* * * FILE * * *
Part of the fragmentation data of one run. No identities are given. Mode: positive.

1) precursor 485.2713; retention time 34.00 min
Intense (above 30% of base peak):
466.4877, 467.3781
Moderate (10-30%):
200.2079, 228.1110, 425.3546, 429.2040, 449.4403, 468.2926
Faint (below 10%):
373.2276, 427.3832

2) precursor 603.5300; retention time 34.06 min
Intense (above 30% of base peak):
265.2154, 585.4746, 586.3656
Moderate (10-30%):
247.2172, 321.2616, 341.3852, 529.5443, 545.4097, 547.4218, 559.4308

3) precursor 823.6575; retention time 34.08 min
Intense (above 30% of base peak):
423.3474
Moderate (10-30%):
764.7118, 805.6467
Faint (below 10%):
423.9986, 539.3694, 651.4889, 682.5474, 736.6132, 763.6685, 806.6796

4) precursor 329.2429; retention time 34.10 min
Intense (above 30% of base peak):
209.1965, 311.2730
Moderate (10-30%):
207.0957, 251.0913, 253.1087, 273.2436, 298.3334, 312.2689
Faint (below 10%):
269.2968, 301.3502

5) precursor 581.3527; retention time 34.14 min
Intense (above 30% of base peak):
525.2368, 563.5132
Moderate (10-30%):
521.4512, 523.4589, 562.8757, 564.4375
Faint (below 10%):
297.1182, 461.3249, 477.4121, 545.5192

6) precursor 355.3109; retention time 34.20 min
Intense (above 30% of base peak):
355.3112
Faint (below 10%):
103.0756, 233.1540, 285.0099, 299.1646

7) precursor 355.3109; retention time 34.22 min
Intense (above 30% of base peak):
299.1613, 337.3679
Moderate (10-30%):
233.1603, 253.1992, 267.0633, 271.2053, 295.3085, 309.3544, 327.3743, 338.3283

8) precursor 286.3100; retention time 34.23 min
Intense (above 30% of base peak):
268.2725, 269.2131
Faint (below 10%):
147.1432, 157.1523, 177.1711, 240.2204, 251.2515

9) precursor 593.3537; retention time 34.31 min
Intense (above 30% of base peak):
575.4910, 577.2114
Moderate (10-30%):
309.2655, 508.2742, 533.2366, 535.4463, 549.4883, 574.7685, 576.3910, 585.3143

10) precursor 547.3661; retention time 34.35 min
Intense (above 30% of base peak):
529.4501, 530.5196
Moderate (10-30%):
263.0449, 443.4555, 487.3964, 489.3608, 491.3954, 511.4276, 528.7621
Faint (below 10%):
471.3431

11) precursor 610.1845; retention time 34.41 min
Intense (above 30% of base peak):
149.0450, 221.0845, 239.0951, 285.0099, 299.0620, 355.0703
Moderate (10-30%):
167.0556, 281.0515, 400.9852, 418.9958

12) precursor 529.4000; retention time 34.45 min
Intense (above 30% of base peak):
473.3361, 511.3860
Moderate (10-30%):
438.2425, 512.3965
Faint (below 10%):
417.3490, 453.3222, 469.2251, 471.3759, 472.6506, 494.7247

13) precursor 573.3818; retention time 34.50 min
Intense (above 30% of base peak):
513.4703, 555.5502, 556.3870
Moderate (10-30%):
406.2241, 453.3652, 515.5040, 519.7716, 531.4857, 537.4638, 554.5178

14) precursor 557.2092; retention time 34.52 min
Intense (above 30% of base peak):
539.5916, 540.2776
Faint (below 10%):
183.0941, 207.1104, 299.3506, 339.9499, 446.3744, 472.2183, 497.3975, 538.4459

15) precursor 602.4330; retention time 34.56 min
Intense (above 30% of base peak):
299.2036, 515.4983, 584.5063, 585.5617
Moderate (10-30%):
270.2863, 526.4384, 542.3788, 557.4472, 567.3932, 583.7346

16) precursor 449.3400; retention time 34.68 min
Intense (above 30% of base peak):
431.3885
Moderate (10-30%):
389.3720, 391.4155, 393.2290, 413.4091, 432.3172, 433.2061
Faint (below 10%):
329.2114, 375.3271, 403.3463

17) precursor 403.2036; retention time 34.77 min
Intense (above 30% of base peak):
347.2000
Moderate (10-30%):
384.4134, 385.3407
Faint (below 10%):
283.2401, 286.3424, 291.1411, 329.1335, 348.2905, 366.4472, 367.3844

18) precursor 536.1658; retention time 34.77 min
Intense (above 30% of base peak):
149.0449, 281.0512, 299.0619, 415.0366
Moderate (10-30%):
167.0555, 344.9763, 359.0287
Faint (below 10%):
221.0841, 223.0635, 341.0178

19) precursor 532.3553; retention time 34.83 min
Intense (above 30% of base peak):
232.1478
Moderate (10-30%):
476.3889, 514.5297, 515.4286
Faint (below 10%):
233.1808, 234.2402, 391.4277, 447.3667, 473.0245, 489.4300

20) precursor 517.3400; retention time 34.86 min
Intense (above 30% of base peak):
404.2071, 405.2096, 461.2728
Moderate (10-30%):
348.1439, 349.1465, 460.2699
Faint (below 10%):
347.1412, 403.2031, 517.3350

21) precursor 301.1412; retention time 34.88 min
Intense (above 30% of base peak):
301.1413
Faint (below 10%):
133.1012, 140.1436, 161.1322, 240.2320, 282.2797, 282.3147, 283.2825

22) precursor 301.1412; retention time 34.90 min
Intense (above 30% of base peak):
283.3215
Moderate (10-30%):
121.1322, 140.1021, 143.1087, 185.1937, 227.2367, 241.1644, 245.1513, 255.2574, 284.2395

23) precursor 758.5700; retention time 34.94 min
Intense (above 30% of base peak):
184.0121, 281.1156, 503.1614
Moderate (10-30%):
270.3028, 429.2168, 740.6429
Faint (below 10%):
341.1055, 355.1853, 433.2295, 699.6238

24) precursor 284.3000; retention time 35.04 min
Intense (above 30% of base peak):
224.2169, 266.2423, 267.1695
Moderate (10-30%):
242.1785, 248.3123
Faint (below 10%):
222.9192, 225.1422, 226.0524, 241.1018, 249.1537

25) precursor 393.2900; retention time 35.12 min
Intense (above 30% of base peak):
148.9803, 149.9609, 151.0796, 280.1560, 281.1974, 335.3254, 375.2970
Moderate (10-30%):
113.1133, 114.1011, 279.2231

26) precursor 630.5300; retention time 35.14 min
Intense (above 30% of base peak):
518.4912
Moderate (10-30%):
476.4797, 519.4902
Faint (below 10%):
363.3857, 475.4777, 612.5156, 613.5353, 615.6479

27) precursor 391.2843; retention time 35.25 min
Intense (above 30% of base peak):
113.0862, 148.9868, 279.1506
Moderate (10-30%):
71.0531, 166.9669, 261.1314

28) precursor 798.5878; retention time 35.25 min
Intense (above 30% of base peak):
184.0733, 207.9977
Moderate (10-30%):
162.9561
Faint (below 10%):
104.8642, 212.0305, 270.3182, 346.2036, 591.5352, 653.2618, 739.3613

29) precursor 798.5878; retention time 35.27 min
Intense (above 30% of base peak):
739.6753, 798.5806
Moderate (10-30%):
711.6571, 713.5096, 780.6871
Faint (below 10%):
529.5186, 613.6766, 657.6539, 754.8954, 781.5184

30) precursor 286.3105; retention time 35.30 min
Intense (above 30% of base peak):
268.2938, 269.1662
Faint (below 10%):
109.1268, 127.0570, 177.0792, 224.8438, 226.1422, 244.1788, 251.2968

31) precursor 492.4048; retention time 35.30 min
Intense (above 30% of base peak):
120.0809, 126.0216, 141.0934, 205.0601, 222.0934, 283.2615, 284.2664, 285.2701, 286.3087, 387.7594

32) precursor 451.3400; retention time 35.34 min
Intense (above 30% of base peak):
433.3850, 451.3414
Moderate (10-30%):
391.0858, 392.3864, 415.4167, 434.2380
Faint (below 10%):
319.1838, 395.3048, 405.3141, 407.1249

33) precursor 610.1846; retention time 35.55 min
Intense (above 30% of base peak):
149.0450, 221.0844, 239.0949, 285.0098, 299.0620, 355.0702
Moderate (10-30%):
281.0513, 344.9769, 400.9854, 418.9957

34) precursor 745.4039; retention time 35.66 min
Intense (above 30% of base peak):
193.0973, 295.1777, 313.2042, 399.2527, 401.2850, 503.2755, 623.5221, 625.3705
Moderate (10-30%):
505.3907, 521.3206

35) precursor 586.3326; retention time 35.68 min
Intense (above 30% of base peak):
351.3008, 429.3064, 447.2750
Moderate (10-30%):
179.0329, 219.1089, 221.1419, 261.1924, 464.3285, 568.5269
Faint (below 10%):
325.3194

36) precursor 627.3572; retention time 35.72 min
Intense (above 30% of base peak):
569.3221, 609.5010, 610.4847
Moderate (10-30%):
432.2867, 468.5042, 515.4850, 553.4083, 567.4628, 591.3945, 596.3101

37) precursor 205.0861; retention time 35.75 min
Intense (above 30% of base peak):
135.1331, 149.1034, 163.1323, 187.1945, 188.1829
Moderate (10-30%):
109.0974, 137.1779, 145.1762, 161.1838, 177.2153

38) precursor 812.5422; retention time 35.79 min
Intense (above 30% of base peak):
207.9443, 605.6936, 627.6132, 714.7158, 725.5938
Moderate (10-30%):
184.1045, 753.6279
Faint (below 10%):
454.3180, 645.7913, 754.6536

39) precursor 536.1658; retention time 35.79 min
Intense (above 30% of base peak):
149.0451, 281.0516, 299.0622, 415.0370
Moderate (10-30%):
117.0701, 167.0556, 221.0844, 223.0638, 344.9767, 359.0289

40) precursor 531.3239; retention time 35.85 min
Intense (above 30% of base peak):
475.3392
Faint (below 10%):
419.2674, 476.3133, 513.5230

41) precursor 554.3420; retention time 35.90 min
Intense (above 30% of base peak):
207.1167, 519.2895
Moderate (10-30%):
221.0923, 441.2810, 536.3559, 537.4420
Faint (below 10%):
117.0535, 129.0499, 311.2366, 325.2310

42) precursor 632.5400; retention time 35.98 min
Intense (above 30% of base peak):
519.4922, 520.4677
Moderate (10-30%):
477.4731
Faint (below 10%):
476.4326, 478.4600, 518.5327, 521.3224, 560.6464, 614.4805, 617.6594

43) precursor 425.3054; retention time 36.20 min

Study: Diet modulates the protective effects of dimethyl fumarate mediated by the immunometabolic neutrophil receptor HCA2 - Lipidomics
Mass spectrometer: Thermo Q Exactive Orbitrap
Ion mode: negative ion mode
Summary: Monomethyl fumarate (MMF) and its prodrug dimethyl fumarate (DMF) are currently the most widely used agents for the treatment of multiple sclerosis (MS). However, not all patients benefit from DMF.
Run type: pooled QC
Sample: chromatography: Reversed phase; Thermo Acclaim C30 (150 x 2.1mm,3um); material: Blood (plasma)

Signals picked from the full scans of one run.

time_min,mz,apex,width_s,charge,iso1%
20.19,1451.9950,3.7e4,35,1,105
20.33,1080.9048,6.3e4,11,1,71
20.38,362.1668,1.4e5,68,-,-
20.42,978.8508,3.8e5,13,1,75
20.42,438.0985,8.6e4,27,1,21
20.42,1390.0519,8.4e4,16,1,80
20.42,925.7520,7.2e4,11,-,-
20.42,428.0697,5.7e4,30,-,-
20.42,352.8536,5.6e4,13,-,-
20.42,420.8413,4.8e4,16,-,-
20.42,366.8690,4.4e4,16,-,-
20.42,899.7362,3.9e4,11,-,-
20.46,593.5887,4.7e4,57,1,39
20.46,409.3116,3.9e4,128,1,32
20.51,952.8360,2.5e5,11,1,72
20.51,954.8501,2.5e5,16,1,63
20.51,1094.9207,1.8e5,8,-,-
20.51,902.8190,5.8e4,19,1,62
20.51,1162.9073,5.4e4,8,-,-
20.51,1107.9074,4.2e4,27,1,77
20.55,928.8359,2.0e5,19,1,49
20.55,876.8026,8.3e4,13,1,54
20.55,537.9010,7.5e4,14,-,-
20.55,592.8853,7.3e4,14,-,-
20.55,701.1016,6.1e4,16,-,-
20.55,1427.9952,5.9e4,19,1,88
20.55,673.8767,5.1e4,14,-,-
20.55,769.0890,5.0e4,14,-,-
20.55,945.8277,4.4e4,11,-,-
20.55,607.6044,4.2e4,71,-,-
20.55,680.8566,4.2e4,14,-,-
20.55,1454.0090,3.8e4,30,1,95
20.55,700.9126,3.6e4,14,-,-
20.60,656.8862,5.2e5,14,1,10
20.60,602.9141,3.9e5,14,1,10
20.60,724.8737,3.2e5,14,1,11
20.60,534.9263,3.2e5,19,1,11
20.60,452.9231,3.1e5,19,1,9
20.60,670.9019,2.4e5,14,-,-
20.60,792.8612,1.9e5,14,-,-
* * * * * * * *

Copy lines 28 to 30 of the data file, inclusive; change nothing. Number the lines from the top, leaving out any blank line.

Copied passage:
5) precursor 581.3527; retention time 34.14 min
Intense (above 30% of base peak):
525.2368, 563.5132